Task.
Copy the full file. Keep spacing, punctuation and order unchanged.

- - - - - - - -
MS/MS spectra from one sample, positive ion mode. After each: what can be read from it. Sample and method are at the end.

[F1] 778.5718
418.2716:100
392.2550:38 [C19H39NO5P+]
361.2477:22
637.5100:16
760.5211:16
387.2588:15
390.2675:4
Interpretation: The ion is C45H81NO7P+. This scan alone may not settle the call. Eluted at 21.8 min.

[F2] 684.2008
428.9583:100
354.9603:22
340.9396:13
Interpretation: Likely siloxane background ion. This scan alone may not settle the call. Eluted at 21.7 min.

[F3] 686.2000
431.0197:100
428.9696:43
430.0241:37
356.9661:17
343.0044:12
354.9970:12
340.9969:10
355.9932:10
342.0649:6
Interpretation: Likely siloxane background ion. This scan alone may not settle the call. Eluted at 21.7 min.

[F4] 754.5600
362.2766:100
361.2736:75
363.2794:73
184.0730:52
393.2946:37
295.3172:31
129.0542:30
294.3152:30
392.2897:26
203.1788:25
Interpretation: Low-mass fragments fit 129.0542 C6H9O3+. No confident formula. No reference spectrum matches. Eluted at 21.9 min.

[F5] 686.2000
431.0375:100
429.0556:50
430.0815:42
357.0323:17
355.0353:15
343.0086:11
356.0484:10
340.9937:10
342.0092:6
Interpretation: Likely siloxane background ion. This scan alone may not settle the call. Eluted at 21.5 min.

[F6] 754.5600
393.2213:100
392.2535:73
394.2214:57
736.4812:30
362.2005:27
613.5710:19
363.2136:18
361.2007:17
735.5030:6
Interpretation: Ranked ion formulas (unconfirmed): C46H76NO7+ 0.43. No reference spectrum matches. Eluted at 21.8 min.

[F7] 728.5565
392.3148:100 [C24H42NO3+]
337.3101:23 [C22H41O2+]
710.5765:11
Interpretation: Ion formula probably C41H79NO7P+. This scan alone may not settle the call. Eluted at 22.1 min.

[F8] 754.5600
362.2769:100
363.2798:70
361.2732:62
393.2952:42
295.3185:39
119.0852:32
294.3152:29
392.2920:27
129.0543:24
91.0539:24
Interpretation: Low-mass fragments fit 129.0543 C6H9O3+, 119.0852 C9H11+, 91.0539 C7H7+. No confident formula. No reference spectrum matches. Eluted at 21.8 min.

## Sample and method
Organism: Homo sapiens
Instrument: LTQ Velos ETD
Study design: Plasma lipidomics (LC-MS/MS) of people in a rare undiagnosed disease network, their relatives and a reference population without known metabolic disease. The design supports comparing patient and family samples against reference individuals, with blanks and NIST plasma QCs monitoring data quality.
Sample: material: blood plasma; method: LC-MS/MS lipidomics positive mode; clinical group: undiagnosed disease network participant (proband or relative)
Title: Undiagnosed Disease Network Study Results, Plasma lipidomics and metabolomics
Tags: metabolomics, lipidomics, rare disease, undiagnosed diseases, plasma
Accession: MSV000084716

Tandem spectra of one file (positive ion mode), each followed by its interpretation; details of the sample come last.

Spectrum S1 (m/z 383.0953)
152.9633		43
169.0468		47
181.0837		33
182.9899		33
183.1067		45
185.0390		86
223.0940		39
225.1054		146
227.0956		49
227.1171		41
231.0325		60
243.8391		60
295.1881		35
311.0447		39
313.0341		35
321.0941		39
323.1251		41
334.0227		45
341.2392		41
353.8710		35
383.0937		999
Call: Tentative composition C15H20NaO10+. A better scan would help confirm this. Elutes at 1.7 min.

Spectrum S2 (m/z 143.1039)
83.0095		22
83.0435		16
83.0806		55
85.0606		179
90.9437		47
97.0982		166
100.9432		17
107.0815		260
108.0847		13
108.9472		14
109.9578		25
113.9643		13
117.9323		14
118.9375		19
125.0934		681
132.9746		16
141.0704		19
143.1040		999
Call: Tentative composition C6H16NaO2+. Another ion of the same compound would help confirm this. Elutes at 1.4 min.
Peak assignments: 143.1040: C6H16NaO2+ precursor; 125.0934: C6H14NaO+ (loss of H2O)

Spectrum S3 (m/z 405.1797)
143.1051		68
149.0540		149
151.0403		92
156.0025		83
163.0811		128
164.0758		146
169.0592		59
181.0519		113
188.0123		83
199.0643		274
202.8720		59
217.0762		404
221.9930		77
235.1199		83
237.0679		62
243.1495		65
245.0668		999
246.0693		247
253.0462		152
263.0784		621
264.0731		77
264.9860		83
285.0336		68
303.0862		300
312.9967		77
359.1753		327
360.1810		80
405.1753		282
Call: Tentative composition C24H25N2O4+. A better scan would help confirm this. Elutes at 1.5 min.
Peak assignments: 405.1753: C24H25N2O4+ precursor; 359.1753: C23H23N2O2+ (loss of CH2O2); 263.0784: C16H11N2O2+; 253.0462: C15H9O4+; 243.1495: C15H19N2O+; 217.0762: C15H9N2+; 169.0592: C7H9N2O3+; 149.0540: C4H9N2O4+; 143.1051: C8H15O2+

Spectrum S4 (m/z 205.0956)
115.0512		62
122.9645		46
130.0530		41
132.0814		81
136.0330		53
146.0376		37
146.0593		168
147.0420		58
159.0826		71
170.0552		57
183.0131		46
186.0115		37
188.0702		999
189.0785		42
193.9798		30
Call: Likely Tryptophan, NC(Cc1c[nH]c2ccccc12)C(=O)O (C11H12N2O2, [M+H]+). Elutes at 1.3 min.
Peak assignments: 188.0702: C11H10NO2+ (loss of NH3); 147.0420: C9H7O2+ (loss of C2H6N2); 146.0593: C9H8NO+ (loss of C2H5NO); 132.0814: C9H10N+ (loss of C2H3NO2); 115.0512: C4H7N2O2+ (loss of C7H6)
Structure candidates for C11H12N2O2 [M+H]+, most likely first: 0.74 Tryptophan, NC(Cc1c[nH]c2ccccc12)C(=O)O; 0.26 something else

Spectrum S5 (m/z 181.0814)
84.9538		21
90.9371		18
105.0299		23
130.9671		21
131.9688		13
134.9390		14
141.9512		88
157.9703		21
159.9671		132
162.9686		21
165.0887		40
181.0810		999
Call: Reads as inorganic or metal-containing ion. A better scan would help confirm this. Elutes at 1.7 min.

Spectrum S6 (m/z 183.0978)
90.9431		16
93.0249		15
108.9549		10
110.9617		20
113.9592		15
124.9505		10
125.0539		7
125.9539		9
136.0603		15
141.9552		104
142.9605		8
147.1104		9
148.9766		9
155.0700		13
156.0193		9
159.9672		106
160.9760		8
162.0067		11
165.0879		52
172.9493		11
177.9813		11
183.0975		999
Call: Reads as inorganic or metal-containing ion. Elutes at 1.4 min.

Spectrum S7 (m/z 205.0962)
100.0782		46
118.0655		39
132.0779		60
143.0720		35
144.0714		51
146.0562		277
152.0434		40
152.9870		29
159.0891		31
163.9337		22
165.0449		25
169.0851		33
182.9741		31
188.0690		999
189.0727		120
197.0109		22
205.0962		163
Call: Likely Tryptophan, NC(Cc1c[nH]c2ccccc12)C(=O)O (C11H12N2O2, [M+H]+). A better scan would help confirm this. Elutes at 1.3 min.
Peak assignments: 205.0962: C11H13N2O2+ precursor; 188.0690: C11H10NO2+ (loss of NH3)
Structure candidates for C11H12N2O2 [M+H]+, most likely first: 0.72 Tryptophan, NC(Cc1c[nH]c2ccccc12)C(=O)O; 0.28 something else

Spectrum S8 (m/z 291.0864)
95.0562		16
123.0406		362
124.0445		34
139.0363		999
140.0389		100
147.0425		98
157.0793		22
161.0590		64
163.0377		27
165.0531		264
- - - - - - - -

MS/MS spectra from one sample, positive ion mode. After each: what can be read from it. Sample and method are at the end.

[F1] 778.5718
418.2716:100
392.2550:38 [C19H39NO5P+]
361.2477:22
637.5100:16
760.5211:16
387.2588:15
390.2675:4
Interpretation: The ion is C45H81NO7P+. This scan alone may not settle the call. Eluted at 21.8 min.

[F2] 684.2008
428.9583:100
354.9603:22
340.9396:13
Interpretation: Likely siloxane background ion. This scan alone may not settle the call. Eluted at 21.7 min.

[F3] 686.2000
431.0197:100
428.9696:43
430.0241:37
356.9661:17
343.0044:12
354.9970:12
340.9969:10
355.9932:10
342.0649:6
Interpretation: Likely siloxane background ion. This scan alone may not settle the call. Eluted at 21.7 min.

[F4] 754.5600
362.2766:100
361.2736:75
363.2794:73
184.0730:52
393.2946:37
295.3172:31
129.0542:30
294.3152:30
392.2897:26
203.1788:25
Interpretation: Low-mass fragments fit 129.0542 C6H9O3+. No confident formula. No reference spectrum matches. Eluted at 21.9 min.

[F5] 686.2000
431.0375:100
429.0556:50
430.0815:42
357.0323:17
355.0353:15
343.0086:11
356.0484:10
340.9937:10
342.0092:6
Interpretation: Likely siloxane background ion. This scan alone may not settle the call. Eluted at 21.5 min.

[F6] 754.5600
393.2213:100
392.2535:73
394.2214:57
736.4812:30
362.2005:27
613.5710:19
363.2136:18
361.2007:17
735.5030:6
Interpretation: Ranked ion formulas (unconfirmed): C46H76NO7+ 0.43. No reference spectrum matches. Eluted at 21.8 min.

[F7] 728.5565
392.3148:100 [C24H42NO3+]
337.3101:23 [C22H41O2+]
710.5765:11
Interpretation: Ion formula probably C41H79NO7P+. This scan alone may not settle the call. Eluted at 22.1 min.

[F8] 754.5600
362.2769:100
363.2798:70
361.2732:62
393.2952:42
295.3185:39
119.0852:32
294.3152:29
392.2920:27
129.0543:24
91.0539:24
Interpretation: Low-mass fragments fit 129.0543 C6H9O3+, 119.0852 C9H11+, 91.0539 C7H7+. No confident formula. No reference spectrum matches. Eluted at 21.8 min.

## Sample and method
Organism: Homo sapiens
Instrument: LTQ Velos ETD
Study design: Plasma lipidomics (LC-MS/MS) of people in a rare undiagnosed disease network, their relatives and a reference population without known metabolic disease. The design supports comparing patient and family samples against reference individuals, with blanks and NIST plasma QCs monitoring data quality.
Sample: material: blood plasma; method: LC-MS/MS lipidomics positive mode; clinical group: undiagnosed disease network participant (proband or relative)
Title: Undiagnosed Disease Network Study Results, Plasma lipidomics and metabolomics
Tags: metabolomics, lipidomics, rare disease, undiagnosed diseases, plasma
Accession: MSV000084716

Tandem spectra of one file (positive ion mode), each followed by its interpretation; details of the sample come last.

Spectrum S1 (m/z 383.0953)
152.9633		43
169.0468		47
181.0837		33
182.9899		33
183.1067		45
185.0390		86
223.0940		39
225.1054		146
227.0956		49
227.1171		41
231.0325		60
243.8391		60
295.1881		35
311.0447		39
313.0341		35
321.0941		39
323.1251		41
334.0227		45
341.2392		41
353.8710		35
383.0937		999
Call: Tentative composition C15H20NaO10+. A better scan would help confirm this. Elutes at 1.7 min.

Spectrum S2 (m/z 143.1039)
83.0095		22
83.0435		16
83.0806		55
85.0606		179
90.9437		47
97.0982		166
100.9432		17
107.0815		260
108.0847		13
108.9472		14
109.9578		25
113.9643		13
117.9323		14
118.9375		19
125.0934		681
132.9746		16
141.0704		19
143.1040		999
Call: Tentative composition C6H16NaO2+. Another ion of the same compound would help confirm this. Elutes at 1.4 min.
Peak assignments: 143.1040: C6H16NaO2+ precursor; 125.0934: C6H14NaO+ (loss of H2O)

Spectrum S3 (m/z 405.1797)
143.1051		68
149.0540		149
151.0403		92
156.0025		83
163.0811		128
164.0758		146
169.0592		59
181.0519		113
188.0123		83
199.0643		274
202.8720		59
217.0762		404
221.9930		77
235.1199		83
237.0679		62
243.1495		65
245.0668		999
246.0693		247
253.0462		152
263.0784		621
264.0731		77
264.9860		83
285.0336		68
303.0862		300
312.9967		77
359.1753		327
360.1810		80
405.1753		282
Call: Tentative composition C24H25N2O4+. A better scan would help confirm this. Elutes at 1.5 min.
Peak assignments: 405.1753: C24H25N2O4+ precursor; 359.1753: C23H23N2O2+ (loss of CH2O2); 263.0784: C16H11N2O2+; 253.0462: C15H9O4+; 243.1495: C15H19N2O+; 217.0762: C15H9N2+; 169.0592: C7H9N2O3+; 149.0540: C4H9N2O4+; 143.1051: C8H15O2+

Spectrum S4 (m/z 205.0956)
115.0512		62
122.9645		46
130.0530		41
132.0814		81
136.0330		53
146.0376		37
146.0593		168
147.0420		58
159.0826		71
170.0552		57
183.0131		46
186.0115		37
188.0702		999
189.0785		42
193.9798		30
Call: Likely Tryptophan, NC(Cc1c[nH]c2ccccc12)C(=O)O (C11H12N2O2, [M+H]+). Elutes at 1.3 min.
Peak assignments: 188.0702: C11H10NO2+ (loss of NH3); 147.0420: C9H7O2+ (loss of C2H6N2); 146.0593: C9H8NO+ (loss of C2H5NO); 132.0814: C9H10N+ (loss of C2H3NO2); 115.0512: C4H7N2O2+ (loss of C7H6)
Structure candidates for C11H12N2O2 [M+H]+, most likely first: 0.74 Tryptophan, NC(Cc1c[nH]c2ccccc12)C(=O)O; 0.26 something else

Spectrum S5 (m/z 181.0814)
84.9538		21
90.9371		18
105.0299		23
130.9671		21
131.9688		13
134.9390		14
141.9512		88
157.9703		21
159.9671		132
162.9686		21
165.0887		40
181.0810		999
Call: Reads as inorganic or metal-containing ion. A better scan would help confirm this. Elutes at 1.7 min.

Spectrum S6 (m/z 183.0978)
90.9431		16
93.0249		15
108.9549		10
110.9617		20
113.9592		15
124.9505		10
125.0539		7
125.9539		9
136.0603		15
141.9552		104
142.9605		8
147.1104		9
148.9766		9
155.0700		13
156.0193		9
159.9672		106
160.9760		8
162.0067		11
165.0879		52
172.9493		11
177.9813		11
183.0975		999
Call: Reads as inorganic or metal-containing ion. Elutes at 1.4 min.

Spectrum S7 (m/z 205.0962)
100.0782		46
118.0655		39
132.0779		60
143.0720		35
144.0714		51
146.0562		277
152.0434		40
152.9870		29
159.0891		31
163.9337		22
165.0449		25
169.0851		33
182.9741		31
188.0690		999
189.0727		120
197.0109		22
205.0962		163
Call: Likely Tryptophan, NC(Cc1c[nH]c2ccccc12)C(=O)O (C11H12N2O2, [M+H]+). A better scan would help confirm this. Elutes at 1.3 min.
Peak assignments: 205.0962: C11H13N2O2+ precursor; 188.0690: C11H10NO2+ (loss of NH3)
Structure candidates for C11H12N2O2 [M+H]+, most likely first: 0.72 Tryptophan, NC(Cc1c[nH]c2ccccc12)C(=O)O; 0.28 something else

Spectrum S8 (m/z 291.0864)
95.0562		16
123.0406		362
124.0445		34
139.0363		999
140.0389		100
147.0425		98
157.0793		22
161.0590		64
163.0377		27
165.0531		264